I got a nudge the other day that I’d better get cracking with plans for the next Open That Bottle Night, which occurs this year on Feb. 27. As it was last time, it’ll be an open-to-the-public celebration at A Café, a bistro on the Upper West Side of Manhattan.
When John and I invented OTBN in 1999, about a year into our nearly 12-year run as The Wall Street Journal’s wine columnists, we had no idea it would take off and become an international celebration. We were merely responding to a need that readers had.
Not a week went by that we didn’t get a letter from someone telling us about a wine they’d had for a long time and asking when it would be at the peak of aged perfection. Sometimes the wine had been brought back from a marvelous vacation. Sometimes, it had been the gift of a departed relative or friend; the last bottle of Champagne from a long-ago wedding; or won at an auction. In one instance, the wine was from a case a mother had bought for her son’s wedding and many years had passed without him getting close to getting hitched – she was ready to drink!
We answered all of these queries with the same advice throughout the year: Prepare a special meal on Saturday (in effect, any Saturday), gather some loved ones, and open the bottle. Talk about what the wine means to you. Share it. That will be the wine’s peak moment.
One day, it occurred to us that since so many people had the same question, we should just set a date when, with the courage of many, we would all open those special bottles. It’s the last Saturday in February. (We, like so many wine lovers, also have our share of wines that have become too special to open. It happens.) Of course, every day should be Open That Bottle Night, but sometimes having an occasion helps, especially when the wine has deep significance for you.
Since we founded it, OTBN has become the signature fund-raising event for charities and the answer to a Jeopardy! question; restaurants have waived their corkage for the night; wine stores have partnered with restaurants for galas; rabbis and pastors have used it to bind their congregations. It’s a lovely way to remind people to celebrate loved ones and life and the memories in the bottle. Here’s the account from readers of the very first OTBN:
The nudge I received last week was from John B. Donovan, who writes about wine as Julien’s Journal’s Wine Guy in Dubuque, Iowa. Julien’s Journal is a monthly magazine that’s sold by subscription and by many stores throughout Dubuque. The Julien in the title is Julien Dubuque (1762 -1810), thought to be the first permanent white settler in the region, which was then named after him.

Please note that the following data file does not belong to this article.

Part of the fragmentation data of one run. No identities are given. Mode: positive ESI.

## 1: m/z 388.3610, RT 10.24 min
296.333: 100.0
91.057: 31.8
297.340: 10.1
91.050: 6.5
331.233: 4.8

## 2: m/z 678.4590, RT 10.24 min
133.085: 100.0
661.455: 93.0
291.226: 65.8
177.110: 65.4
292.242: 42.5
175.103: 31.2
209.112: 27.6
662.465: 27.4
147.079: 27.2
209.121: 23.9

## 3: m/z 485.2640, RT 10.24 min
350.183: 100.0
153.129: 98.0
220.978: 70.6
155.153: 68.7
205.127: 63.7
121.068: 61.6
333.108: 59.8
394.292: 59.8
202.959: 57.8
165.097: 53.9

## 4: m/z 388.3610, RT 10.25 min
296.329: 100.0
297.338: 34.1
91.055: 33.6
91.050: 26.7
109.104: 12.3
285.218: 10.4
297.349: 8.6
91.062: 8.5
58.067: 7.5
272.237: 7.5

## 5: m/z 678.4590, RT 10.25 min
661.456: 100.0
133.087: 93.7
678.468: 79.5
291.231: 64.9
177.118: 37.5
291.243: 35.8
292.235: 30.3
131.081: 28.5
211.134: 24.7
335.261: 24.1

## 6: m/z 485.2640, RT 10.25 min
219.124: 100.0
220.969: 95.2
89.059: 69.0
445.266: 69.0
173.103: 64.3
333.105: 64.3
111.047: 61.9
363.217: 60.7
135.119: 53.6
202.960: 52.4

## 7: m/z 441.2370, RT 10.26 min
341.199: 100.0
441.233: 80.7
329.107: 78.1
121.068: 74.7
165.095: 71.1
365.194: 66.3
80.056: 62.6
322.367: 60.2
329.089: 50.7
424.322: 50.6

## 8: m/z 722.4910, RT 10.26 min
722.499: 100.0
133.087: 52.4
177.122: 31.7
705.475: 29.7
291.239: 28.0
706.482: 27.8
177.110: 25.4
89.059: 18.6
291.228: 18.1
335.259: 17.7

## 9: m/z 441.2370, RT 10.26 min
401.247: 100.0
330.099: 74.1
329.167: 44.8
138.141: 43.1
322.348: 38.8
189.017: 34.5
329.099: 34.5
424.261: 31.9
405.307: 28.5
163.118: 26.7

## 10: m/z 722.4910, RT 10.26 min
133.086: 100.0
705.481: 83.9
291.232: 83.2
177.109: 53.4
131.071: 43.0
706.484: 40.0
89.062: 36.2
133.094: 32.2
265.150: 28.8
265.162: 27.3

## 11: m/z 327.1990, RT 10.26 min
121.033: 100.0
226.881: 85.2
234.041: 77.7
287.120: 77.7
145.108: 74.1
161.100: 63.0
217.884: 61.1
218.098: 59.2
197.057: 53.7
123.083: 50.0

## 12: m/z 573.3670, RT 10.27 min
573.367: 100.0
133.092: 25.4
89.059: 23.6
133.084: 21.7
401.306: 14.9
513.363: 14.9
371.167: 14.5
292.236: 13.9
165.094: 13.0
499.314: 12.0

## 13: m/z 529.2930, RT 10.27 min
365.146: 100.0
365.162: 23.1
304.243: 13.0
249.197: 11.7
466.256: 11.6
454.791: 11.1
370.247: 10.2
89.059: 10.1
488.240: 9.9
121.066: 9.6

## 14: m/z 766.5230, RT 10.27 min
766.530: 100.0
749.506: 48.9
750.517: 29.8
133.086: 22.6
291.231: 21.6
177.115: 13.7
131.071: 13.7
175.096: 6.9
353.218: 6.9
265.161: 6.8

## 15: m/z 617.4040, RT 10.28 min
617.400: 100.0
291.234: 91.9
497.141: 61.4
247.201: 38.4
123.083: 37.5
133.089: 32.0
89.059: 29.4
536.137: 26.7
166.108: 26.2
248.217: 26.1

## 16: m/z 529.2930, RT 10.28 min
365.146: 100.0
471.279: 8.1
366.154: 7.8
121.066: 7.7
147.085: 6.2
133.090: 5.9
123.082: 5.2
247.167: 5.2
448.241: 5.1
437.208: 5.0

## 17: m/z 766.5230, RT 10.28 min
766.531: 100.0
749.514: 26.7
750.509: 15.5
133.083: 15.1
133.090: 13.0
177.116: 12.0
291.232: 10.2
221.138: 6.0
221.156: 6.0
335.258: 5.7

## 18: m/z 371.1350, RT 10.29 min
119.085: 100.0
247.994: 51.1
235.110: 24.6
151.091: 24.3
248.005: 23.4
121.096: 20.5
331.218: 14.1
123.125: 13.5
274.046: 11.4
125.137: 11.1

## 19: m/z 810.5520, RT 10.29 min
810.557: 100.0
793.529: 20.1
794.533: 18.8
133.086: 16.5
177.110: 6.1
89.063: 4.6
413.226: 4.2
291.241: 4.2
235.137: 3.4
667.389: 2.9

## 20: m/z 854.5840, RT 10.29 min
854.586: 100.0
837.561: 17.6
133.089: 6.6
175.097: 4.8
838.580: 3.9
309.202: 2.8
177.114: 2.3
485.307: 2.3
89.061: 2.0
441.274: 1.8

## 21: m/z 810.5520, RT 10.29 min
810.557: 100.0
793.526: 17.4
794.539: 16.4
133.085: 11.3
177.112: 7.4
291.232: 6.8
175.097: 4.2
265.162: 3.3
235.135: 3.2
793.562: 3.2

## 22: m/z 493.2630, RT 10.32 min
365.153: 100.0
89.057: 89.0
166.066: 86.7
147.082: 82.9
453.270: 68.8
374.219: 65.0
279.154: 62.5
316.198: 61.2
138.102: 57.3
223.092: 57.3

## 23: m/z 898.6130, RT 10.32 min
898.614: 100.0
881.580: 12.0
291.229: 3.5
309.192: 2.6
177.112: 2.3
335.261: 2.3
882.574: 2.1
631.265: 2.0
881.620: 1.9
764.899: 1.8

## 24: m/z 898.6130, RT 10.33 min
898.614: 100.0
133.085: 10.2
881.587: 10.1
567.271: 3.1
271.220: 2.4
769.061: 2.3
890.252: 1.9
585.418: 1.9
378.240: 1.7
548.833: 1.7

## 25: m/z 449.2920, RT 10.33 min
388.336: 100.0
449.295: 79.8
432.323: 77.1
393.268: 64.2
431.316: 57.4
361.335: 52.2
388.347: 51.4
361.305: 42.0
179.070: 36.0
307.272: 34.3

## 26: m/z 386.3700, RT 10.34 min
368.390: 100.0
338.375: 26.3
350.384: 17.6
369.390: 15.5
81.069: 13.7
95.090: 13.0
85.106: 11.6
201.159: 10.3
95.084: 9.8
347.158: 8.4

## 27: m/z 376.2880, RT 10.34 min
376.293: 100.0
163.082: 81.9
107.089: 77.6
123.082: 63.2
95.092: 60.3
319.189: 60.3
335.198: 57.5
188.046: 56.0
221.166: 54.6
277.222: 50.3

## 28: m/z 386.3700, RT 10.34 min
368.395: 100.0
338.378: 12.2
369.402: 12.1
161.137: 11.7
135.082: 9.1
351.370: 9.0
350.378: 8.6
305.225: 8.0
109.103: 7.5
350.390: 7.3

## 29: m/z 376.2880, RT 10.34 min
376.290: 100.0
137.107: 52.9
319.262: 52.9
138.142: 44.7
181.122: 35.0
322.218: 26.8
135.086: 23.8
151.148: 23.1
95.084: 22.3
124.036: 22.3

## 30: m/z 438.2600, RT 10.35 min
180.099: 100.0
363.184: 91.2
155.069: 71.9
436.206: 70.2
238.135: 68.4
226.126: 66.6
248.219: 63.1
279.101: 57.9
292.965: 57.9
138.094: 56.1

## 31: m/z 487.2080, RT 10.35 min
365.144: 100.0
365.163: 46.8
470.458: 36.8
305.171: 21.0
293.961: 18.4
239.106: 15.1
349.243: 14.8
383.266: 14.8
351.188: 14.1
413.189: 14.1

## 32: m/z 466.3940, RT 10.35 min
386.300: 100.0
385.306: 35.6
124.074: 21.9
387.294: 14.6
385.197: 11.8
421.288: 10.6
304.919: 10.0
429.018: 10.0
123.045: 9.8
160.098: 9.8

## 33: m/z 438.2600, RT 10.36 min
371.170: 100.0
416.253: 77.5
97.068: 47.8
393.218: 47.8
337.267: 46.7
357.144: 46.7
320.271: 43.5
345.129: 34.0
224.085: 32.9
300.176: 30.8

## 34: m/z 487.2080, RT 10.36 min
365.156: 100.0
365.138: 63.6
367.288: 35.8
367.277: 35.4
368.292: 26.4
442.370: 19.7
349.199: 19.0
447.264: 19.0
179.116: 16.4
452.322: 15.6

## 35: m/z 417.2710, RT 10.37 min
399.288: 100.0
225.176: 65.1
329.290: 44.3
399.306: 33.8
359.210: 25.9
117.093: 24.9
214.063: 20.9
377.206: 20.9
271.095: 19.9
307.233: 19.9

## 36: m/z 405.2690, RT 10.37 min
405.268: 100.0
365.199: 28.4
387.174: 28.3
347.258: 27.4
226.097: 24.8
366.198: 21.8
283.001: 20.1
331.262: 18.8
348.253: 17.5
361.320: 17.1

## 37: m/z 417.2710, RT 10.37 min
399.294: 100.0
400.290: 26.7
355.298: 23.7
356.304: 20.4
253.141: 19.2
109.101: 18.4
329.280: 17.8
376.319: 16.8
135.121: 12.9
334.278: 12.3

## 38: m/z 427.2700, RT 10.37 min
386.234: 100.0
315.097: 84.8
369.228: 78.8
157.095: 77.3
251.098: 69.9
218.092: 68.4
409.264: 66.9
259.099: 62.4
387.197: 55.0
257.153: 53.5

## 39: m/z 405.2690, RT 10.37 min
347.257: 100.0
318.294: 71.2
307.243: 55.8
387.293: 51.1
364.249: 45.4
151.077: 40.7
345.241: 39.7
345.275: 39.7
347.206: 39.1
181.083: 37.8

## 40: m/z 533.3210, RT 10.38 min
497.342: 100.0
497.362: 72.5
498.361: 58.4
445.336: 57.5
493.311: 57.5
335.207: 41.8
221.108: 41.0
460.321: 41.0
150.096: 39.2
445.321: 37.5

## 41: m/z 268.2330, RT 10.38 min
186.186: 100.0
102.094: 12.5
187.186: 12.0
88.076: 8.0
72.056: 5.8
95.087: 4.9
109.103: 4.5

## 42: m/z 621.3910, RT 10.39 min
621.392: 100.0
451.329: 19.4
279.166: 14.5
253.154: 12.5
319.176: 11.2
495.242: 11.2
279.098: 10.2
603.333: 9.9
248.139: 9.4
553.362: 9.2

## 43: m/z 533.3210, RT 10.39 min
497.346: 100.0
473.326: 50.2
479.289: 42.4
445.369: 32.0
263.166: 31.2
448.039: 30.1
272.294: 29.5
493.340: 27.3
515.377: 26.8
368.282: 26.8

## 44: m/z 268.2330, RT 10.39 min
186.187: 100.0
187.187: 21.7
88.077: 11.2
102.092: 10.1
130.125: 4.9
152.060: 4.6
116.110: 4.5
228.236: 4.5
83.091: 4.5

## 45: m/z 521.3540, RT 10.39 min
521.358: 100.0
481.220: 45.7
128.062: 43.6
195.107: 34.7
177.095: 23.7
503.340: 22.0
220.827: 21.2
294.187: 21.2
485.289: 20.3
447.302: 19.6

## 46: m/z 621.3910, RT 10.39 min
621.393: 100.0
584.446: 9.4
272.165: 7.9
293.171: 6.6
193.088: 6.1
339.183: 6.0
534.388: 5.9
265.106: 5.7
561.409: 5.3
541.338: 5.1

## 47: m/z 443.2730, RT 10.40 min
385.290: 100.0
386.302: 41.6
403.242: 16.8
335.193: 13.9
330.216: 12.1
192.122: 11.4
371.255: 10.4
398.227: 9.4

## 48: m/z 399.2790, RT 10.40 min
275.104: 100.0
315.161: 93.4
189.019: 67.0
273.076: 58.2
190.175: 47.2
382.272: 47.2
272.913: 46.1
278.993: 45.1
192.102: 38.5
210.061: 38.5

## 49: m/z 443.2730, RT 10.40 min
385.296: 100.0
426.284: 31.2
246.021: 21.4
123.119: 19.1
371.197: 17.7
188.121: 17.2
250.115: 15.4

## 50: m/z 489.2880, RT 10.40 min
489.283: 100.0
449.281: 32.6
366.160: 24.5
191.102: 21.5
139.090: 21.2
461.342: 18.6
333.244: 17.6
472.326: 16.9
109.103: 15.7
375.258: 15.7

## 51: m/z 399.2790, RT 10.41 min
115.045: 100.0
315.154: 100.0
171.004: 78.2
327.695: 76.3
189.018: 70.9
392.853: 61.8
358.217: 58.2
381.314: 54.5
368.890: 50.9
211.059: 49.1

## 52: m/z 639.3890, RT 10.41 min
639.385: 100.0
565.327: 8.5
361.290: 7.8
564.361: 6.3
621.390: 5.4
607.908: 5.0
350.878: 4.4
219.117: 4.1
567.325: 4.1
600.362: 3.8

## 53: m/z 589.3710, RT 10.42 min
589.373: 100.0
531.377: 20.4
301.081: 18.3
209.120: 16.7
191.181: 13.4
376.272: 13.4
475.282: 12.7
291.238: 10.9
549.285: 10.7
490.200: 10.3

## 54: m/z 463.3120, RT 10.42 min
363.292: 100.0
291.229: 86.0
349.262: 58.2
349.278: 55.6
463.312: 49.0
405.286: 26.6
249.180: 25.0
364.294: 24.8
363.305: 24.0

Donovan (photo right) is the executive director of the Dubuque Mercy Health Foundation, which raises money to support the Dubuque Mercy Medical Center’s program and charitable needs. “I’m 67, Dorothy, and I’m still making a difference. It invigorates me to come to work. I absolutely love what I do,” he told me when I called him a few days ago. In addition to helping people, one of his passions is wine.
I had dropped him a note in 2014 when I read that he was organizing what he thought was the first official OTBN in Dubuque. About two dozen people attended that celebration, in the basement of Chocolaterie Stam, a chocolate shop on Main Street, he said. Last year, he was in Winterberg, Germany on OTBN. This year, he’s having an invitation-only OTBN and his list is at about 20 people. When we talked the other day, he hadn’t decided between two wines: a 2004 Barnard Griffin Cabernet Sauvignon Partner’s Reserve (Sagemoor Vineyard) from Barnard Griffin Winery in Richland, Washington; and a 2013 Sandhi Sanford & Benedict Pinot Noir, Sta. Rita Hills, from Sandhi Wines, which I wrote about last year.
Several years ago, he walked into a tasting at the Barnard Griffin Winery, not knowing it was only for members of the wine club. Gracious, they handed him a glass of wine and the rest is history. “ I still get chills thinking of that first sip,” he wrote me, adding on the phone that he bought a few bottles home and is down to this last one.
Of the 2013 Sandhi Sta. Rita Hills Pinot Noir, he wrote, “I was not a big fan of Pinot until the very first sniff and taste of this wine. It so turned my wine world around.”
John and I haven’t begun to think about which wines we’ll open that night, but I’ve confirmed the location, which was so much fun last year. A Café, at 973 Columbus Avenue between 107th and 108th streets, has been our go-to BYOB place for years (acafeny.com). It has a $25 prix fixe menu, from 6 pm to 8 p.m., and never has a corkage fee. The food is organic French-Caribbean and always goes well with the special bottles we bring. (Sometimes, diners have come not knowing it’s BYOB and Al, the manager, sends them to wine stores in the neighborhood. The Grape Collective’s retail wine store is at 2669 Broadway at 102nd Street.)
So on Feb. 27, John and I will be at A Café from 7 until around 9:15 and we’d love to meet you, share our wines with you and hear about your wine. It doesn’t have to be old or expensive, just special to you. For reservations, call Al, who manages A Café’s sweet, art-filled dining room and provides the perfect playlist, 212-222-2033. Tell him you’re reserving for Open That Bottle Night or email him at firstname.lastname@example.org. He’s also the guy who will take your payment.
Hope to see you there!